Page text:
An Encouragement to Visual Storytellers

By

I’m frequently asked for advice by illustrator hopefuls, and my constant response is: “Keep drawing. Keep drawing like you draw. Don’t repeatedly reinvent yourself. You will naturally evolve if you just keep drawing in your own style. Then, once you’ve convinced yourself to draw naturally, focus on telling a story through your illustrations.”

The main character in a scene doesn’t always need to be visible, or their face shown, or a full frontal shot. Try to avoid drawing the “cover image” with each illustration. Can you imagine the mess that Star Wars would be if every scene was a Drew Struzan movie poster? Holy cow! Tie Fighters in miniature scale, zooming past the giant, disembodied heads of Luke or Han. Awesome movie poster—but that’s no way to tell a story. That’s just intended to draw the audience in. When you are visually telling a story within a particular scene, try telling the scene from the teller’s eye-view, or from different perspectives. The “fly on the wall,” an ant on the floor, what does he see in the scene? Think like a movie director.

Our characters are not always walking directly toward a camera. That would make a terrible movie. Look at the scene of Bonifer Squoon as a spider (“Spidifer”) in The Warden and the Wolf King. No faces are visible. The boys are narrowly escaping out a bright door so we see only their silhouettes. Squoon himself is scarier as a mysterious, spidery hulk, without focus. There are implications of his appearance, but no clear view to be seen. Give the reader details they need, and give them room to imagine as well. Thats not always the plan or what is needed, but its a great step in learning how to tell a story through illustrations.

Create opportunities for mystery and wonder in the mind of the reader. The great Charles Vess once told me, about my illustration of John Carter and Woola for Under the Moons of Mars, that the strange multiple light sources and shadows made him wonder what was beyond the frame of the illustration. What was causing that outside the hut? Honestly, that wasn’t on purpose, but it made me want to do that on purpose from that moment on. Thats what I believe we need to strive for in visual storytelling. Make them want more, in a good way. Make them think beyond what you share by the clues you provide.

You are a storyteller, in pictures.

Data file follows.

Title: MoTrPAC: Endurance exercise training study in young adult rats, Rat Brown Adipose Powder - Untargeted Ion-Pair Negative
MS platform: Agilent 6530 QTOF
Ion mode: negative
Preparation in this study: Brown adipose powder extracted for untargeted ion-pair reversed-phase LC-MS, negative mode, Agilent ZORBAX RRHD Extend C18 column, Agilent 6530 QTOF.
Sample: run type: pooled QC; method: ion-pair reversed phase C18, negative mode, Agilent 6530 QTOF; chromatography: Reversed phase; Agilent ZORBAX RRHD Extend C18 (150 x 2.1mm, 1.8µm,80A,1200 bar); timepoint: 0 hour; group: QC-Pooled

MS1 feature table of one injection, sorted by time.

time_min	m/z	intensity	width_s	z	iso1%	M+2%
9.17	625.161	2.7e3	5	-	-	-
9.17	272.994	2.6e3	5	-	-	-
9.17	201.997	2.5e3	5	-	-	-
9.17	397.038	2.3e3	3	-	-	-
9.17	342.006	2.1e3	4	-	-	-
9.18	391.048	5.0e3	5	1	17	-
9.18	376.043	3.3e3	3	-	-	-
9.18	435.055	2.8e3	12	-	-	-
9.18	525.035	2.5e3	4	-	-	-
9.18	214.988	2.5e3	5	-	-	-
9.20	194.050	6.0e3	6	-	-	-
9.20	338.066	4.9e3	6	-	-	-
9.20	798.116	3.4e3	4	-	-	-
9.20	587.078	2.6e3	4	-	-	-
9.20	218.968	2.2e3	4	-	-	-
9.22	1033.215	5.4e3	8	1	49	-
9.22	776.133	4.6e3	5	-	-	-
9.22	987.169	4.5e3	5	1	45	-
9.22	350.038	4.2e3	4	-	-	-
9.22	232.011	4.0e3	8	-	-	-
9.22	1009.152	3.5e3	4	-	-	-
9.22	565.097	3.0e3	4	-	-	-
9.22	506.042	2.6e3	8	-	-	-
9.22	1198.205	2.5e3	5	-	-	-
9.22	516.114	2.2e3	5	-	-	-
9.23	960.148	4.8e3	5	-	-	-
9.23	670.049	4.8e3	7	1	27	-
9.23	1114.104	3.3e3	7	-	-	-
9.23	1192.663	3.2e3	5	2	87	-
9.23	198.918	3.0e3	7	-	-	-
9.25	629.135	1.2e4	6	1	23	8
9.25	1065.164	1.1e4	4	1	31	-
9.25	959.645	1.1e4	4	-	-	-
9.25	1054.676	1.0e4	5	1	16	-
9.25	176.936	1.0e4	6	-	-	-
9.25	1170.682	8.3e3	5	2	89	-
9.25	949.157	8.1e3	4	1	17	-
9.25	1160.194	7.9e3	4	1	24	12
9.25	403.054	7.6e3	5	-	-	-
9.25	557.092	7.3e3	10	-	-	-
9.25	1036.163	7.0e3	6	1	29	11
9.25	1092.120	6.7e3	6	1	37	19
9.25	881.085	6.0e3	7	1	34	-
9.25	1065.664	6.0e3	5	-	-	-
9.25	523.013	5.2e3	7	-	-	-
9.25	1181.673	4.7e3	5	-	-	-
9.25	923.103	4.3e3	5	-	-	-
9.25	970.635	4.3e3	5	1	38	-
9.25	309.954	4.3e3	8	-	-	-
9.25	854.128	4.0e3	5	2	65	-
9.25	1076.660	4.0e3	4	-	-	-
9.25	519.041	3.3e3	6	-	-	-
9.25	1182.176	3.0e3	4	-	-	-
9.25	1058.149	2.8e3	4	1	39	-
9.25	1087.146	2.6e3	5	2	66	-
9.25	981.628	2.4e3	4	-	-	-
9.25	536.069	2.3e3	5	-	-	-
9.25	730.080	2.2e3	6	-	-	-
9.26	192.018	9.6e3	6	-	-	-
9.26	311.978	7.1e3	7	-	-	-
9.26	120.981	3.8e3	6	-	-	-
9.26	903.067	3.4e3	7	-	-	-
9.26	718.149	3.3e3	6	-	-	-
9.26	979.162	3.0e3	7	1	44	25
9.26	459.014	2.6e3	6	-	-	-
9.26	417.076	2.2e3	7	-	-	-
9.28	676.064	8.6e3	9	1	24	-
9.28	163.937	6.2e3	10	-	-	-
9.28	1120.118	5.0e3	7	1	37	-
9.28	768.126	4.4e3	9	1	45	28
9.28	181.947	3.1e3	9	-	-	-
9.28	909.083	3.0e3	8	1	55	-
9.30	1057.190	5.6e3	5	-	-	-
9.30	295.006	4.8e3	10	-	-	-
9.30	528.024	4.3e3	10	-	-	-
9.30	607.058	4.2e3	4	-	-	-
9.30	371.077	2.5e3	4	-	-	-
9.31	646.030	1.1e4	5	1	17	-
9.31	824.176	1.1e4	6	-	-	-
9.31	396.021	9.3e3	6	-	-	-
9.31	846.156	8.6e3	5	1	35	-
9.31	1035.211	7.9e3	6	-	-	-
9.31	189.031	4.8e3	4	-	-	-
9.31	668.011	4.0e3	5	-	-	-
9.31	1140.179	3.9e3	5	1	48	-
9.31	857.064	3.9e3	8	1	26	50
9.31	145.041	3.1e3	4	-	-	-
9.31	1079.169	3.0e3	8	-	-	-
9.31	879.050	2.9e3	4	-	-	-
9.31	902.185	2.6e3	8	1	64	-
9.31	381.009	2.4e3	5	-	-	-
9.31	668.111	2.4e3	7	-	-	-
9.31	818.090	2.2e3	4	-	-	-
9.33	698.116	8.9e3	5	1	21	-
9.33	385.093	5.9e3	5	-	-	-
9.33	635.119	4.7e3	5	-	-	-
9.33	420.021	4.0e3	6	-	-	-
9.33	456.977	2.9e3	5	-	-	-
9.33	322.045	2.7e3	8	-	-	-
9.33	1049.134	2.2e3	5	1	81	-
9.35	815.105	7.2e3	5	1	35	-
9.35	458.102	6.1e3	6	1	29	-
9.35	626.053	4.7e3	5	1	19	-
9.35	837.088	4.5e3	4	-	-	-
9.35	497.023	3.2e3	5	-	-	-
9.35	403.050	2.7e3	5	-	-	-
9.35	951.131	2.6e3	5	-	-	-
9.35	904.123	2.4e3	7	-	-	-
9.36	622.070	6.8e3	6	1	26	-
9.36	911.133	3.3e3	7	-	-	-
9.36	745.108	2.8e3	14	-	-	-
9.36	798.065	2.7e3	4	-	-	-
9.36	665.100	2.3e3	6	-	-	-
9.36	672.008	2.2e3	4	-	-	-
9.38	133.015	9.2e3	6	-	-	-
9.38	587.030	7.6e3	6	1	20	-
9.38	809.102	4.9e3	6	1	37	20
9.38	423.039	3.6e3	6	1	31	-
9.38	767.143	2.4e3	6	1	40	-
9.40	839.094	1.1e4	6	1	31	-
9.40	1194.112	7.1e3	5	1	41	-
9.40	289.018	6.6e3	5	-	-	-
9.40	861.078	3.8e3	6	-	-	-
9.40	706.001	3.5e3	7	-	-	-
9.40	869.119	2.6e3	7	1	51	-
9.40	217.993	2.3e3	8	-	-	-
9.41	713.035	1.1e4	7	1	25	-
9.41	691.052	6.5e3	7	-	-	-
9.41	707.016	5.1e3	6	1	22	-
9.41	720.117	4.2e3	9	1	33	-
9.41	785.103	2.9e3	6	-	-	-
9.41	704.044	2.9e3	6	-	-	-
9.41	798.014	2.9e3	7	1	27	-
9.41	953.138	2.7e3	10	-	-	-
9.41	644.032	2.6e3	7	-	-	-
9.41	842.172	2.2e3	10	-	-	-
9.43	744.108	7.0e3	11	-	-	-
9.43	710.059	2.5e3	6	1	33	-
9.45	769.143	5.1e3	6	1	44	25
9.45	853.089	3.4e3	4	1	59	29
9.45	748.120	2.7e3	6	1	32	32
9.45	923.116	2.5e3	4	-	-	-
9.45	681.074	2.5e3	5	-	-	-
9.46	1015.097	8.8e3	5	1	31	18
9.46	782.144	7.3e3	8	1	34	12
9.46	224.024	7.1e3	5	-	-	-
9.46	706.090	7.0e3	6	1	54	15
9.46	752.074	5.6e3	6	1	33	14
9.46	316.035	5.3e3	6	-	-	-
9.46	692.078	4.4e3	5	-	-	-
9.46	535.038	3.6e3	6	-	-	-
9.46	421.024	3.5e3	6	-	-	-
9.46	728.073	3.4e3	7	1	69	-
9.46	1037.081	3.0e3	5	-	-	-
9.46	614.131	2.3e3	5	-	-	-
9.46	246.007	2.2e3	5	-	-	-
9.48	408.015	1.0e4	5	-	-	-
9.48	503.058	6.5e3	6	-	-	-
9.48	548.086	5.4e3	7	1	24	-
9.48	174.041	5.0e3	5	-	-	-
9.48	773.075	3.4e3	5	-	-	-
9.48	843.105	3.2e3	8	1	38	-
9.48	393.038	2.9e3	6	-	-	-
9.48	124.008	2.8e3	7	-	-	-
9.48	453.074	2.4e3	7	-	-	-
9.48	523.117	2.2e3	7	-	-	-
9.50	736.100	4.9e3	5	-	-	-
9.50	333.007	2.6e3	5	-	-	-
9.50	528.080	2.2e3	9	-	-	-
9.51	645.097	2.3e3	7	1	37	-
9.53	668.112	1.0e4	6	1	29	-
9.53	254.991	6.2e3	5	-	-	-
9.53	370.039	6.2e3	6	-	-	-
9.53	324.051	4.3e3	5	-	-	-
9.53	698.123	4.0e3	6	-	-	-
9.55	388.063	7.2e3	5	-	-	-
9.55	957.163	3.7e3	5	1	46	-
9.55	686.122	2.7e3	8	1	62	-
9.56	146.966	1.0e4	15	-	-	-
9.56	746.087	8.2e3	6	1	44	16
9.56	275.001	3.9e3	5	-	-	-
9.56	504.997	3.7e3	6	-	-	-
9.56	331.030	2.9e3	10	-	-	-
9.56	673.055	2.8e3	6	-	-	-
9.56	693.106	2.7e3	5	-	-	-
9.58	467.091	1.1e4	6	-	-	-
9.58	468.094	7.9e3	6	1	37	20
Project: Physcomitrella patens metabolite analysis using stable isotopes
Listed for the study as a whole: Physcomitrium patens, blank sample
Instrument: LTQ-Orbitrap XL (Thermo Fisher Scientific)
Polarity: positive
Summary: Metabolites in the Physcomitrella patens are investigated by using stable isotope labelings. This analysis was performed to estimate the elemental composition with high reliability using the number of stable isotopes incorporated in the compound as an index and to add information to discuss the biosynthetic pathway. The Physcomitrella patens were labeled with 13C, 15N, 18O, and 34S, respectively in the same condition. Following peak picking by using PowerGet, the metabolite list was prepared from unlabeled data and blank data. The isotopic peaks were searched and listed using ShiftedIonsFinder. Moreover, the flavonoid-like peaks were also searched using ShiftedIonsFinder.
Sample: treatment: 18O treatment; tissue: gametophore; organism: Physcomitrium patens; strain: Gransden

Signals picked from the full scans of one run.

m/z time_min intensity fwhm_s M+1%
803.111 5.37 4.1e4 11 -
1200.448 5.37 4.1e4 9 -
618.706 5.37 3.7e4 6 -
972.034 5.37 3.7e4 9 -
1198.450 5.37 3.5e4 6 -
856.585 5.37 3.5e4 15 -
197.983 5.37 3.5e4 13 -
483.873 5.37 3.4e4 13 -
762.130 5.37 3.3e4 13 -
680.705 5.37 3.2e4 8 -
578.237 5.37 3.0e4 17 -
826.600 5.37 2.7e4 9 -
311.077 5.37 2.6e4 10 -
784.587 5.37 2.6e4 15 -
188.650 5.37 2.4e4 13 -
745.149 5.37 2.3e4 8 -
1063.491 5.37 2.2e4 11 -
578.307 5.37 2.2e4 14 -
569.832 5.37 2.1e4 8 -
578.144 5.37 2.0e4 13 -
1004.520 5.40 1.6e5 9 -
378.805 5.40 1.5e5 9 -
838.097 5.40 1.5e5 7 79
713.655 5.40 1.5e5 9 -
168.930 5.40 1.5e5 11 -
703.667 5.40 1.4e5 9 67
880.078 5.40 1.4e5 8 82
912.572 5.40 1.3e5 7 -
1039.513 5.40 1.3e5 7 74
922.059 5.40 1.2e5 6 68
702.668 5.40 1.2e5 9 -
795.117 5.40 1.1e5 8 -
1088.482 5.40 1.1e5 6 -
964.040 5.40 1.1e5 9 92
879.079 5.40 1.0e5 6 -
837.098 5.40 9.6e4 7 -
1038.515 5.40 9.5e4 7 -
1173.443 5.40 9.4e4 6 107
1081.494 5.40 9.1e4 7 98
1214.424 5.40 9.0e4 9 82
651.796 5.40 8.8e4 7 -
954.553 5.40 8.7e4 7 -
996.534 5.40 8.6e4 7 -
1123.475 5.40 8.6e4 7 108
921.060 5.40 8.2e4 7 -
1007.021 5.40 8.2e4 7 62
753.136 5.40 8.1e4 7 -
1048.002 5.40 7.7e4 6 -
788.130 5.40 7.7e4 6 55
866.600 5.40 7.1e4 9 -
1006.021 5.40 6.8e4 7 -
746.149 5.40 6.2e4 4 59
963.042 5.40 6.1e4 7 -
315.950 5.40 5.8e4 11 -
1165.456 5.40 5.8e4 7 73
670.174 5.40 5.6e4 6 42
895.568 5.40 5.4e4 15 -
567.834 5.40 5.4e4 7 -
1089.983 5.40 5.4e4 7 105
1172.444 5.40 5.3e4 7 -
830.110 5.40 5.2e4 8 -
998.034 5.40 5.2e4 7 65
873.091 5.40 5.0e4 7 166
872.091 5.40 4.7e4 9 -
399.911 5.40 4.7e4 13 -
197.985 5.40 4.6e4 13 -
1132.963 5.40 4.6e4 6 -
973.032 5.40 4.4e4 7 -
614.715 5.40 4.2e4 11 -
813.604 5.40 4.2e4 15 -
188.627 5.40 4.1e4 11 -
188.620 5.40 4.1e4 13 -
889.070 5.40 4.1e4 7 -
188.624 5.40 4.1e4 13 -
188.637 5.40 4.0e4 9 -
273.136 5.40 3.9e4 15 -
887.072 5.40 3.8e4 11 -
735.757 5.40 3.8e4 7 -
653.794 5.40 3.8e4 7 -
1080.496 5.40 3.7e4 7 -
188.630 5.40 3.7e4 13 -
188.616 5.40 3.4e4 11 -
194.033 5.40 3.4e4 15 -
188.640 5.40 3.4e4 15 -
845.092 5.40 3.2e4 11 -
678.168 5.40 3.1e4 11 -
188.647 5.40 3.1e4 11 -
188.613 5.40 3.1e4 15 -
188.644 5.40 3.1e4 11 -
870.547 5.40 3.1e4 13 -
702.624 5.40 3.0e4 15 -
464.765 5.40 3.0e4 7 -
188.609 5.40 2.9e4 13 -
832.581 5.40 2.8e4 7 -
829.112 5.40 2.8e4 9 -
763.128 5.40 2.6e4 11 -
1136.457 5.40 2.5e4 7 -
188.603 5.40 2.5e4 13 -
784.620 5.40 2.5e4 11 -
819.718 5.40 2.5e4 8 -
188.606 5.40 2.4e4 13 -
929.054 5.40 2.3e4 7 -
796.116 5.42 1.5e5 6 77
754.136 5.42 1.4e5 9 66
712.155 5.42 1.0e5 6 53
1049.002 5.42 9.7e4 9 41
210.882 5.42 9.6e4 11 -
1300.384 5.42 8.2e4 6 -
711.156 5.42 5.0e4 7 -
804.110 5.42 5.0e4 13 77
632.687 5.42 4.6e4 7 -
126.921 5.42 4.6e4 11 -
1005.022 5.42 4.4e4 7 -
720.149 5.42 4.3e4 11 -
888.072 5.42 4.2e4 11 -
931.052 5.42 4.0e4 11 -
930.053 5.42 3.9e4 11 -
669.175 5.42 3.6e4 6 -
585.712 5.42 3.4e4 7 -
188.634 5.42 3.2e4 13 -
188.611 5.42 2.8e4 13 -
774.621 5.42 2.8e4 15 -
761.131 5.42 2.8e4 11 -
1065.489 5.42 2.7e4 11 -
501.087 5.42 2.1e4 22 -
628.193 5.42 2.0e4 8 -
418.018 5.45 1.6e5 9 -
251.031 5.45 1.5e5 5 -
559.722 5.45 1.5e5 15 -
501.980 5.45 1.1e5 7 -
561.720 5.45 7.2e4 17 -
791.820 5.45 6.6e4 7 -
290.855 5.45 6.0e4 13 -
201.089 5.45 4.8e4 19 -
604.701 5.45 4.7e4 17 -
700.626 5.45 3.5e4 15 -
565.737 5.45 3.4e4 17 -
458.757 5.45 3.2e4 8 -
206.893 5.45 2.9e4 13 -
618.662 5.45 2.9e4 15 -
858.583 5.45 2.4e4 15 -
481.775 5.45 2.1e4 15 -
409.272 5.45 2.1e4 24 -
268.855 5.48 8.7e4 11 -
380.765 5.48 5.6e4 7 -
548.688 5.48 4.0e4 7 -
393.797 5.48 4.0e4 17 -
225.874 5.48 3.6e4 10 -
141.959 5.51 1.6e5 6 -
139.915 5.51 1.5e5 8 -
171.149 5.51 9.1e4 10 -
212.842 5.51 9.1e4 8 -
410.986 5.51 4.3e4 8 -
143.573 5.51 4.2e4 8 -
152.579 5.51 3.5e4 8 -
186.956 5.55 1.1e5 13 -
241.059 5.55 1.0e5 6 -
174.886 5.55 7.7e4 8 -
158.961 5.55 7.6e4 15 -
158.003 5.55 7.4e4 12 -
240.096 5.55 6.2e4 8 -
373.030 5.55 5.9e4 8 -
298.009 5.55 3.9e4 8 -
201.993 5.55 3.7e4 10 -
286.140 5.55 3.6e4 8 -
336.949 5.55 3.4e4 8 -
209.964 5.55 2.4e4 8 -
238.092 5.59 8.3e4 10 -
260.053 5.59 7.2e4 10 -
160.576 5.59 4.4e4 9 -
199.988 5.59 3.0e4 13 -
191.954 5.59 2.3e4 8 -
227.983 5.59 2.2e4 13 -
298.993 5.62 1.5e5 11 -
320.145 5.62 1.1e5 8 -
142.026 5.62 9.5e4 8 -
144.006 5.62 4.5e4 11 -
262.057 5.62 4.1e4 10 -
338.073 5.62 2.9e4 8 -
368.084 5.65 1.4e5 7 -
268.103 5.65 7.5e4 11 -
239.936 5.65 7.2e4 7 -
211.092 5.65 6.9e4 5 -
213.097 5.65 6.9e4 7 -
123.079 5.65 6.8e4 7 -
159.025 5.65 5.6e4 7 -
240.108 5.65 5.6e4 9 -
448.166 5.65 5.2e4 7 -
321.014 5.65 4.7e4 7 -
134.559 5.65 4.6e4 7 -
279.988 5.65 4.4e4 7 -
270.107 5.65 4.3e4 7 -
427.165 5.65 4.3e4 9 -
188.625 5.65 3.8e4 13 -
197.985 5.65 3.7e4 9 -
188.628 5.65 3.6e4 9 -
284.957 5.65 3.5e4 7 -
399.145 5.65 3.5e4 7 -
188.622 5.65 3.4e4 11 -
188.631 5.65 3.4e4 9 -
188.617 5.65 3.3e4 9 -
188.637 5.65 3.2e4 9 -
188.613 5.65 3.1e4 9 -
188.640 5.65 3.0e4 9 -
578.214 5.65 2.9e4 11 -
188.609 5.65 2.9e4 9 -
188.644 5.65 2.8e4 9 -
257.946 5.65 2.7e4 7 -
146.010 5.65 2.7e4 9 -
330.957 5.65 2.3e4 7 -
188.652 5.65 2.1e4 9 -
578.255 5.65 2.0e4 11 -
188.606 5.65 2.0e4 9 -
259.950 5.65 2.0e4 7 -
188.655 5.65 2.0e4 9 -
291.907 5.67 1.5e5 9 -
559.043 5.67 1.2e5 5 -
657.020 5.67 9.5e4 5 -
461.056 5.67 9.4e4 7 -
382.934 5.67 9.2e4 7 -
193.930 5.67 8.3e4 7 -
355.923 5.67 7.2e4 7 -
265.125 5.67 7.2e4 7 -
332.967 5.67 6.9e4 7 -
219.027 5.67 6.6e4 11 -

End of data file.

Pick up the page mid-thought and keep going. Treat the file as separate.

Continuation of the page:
8 Comments

  1. Haylie Allcott

    This is super encouraging. I’m supposed to illustrate my first real, the author-is-actually-trying-to-get-it-published book this coming year, and it’s hard not to think dark thoughts about my “style”- copying others for practice and improvement while trying not to compare myself to where they are, but also striving to remember that somewhere in there I do actually have my own style… I think. (Ha. It’s funny but it’s not.) So anyway, thank you for this practical advice!

  2. Matthew Sample II

    Thanks, Joe. Well put, and a great reminder, even for guys who have been around the block a few times.

    For the next week or so, I’m going to remind myself: “Create opportunities for mystery and wonder.”

    Thanks again for the great advice.

  3. Profile photo of

    Joe Sutphin

    @

    Haylie, Thats wonderful. Just be yourself. And a word of further encouragement. I spoke on the phone with author/illustrator Loren long a few days ago concerning a book I am getting ready to start illustrating. For a guy just really getting his start in this crazy field, this book is a great doorway for me, but I get nervous about deadlines and such.
    Loren put it like this: relax. Dont try and make a masterpiece with each drawing. They saw your work, and based on what they saw, they chose you. You’re not going to drop the ball.
    He said this all relating to the same way he felt when he was chosen to illustrate Madonna’s Mr Peabody’s Apples. That was his breakthrough project and one that had weight, as mine does right now, and as yours certainly does. But the other thing he said was, this may be the most important project for (you) to date, but in 10 years it wont be. Perspective is important.
    So dont stress it (Im talking to me too, because Im sweating bricks some days) You wont drop the ball. Be you. Your client thinks you’re good at that 🙂

  4. Profile photo of

    Joe Sutphin

    @

    Matthew, Thanks man! And Im poking myself with these words too. A lot of these thoughts stay with me because Ive written them down over years of phone calls with mentors and heroes. Eventually they start to sink in, but it helps me to get all those thoughts together, even in a RR post, and go back and read it all again myself.
    Most days I need reminded to create mystery and wonder, and not just take the first image that comes to mind. 🙂

  5. Peter B

    For what it’s worth, this is encouraging even to those of us who aspire to other artistic disciplines. Thanks, Joe.

  6. Haylie Allcott

    Wow. Your response was just as encouraging and practical as the post! “Just be yourself.” That could be an entire blog post in and of itself. 🙂 And perspective- I hadn’t even thought of that. I’ve been so consumed wrestling with where I am as an artist right now, but thinking about 10 years from now mercifully sucks some of the hype and drama out of the present.

    P.S. Just finished The Warden and the Wolf King last night- among other things, the illustrations were absolutely wonderful. (My copy is extra-awesome because it was signed by you and Andrew at a Behold the Lamb of God concert last November.)

If you have a Rabbit Room account, log in here to comment.

Leave a Reply

Your email address will not be published. Required fields are marked *